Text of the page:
Drowning

By Streetlights Imagination

I almost drowned once. I was a small child in the deep end of a pool during swimming lessons. The world went silent in those seconds, suffocating and wild. The sun seemed brighter under there, and I was transfixed. This isn’t that story, though.

Later, as an adult, I found myself recovering from a sexual assault. My life as a wife and mother had been turned upside down. The world became foreign to me, and I no longer felt welcome in it. Soon, other than taking my child to school, I rarely ventured out into this unknown place. My home was my refuge.

I remember drowning again, this time in air. It was Christmas time, and I was fighting for normalcy when, deep down, I knew it would never exist again. I had decided that it was late enough in the evening that I could handle a toy store. This, in and of itself, was insanity. What toy store at Christmas time is ever a safe place? I should have known it was a bad decision as soon as I parked my car. And yet I was so focused on getting in the door, I didn’t even notice I was swimming into the deep end.

It was winter-dark when I got out of my car. There weren’t many people in the parking lot, but I grabbed onto my purse anyway. It felt as if the front door of the toy store was dancing backwards from me as I tried to move closer. Other parents were walking freely around me, along with a few children, but I slowed to a stop. And stared.

I was drowning. The air began to close in around me and suffocate me slowly. So many tiny fingers started to stroke my throat before they tightened around it until I began to cough. My eyes widened, and I looked frantically around me. Nobody. My hands shook as I tried to pull out my phone, but my fingers were numb inside their gloves. Useless. The world turned silent around me.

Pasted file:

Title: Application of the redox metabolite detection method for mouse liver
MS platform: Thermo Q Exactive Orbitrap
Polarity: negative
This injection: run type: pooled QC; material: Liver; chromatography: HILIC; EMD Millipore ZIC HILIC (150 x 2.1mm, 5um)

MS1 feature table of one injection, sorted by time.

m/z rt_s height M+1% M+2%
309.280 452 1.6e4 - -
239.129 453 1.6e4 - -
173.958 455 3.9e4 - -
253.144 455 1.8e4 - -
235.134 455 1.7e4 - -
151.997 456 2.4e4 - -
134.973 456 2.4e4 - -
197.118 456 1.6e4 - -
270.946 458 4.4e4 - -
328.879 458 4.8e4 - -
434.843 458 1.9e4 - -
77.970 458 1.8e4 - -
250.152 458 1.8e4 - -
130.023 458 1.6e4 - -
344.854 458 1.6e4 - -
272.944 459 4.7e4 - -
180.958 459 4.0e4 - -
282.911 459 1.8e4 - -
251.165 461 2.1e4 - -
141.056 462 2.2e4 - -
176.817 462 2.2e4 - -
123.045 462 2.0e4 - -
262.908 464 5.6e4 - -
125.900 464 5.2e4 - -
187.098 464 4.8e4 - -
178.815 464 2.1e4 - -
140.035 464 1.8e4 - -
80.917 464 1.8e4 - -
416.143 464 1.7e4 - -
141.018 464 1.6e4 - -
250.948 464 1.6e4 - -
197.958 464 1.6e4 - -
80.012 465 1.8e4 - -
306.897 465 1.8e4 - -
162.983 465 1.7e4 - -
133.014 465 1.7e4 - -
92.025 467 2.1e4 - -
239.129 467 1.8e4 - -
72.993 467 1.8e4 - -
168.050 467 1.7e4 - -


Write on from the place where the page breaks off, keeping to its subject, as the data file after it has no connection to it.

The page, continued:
I remembered, then, that distant childhood memory of almost drowning in the pool. I wasn’t cold anymore; I felt the warmth of the water around me. I could see the flirtatious water winking at me, the sunlight moving through it. And the quiet. The silence was beautiful. After the tumultuous pain I had been through recently, drowning in the snow and air around me felt soothing. So soothing I could ignore my heart beating, thundering in my ears, keeping time with the pulsing behind my eyes.

I had fallen to my knees, perhaps in prayer but more than likely out of despair. My eyes had begun to focus again, my breath steadying, tears streaming. The feeling of suffocation had begun to pass.

Somebody had pulled me out of the deep end once more, and I was no longer seduced by a warming silence. Two people were there, steadying me, asking me questions. I heard the words “panic attack,” but they didn’t really register with me at the time.

For the first time, in those early moments, I felt afraid. Afraid of losing control, of course, but mostly afraid of delighting in the silence – in the suspension of existence. And I cried. I cried for what had happened to me. And I cried that I was pulled out of the pool.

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Photograph by Flickr user ThomasOfNorway, used under a Creative Commons license.

“Let it always be known that I chose joy over despair, family over the world, and to fight when it mattered. Welcome to me. I give a damn.”

Streetlights Imagination can be found on Twitter, Facebook, or on her blog.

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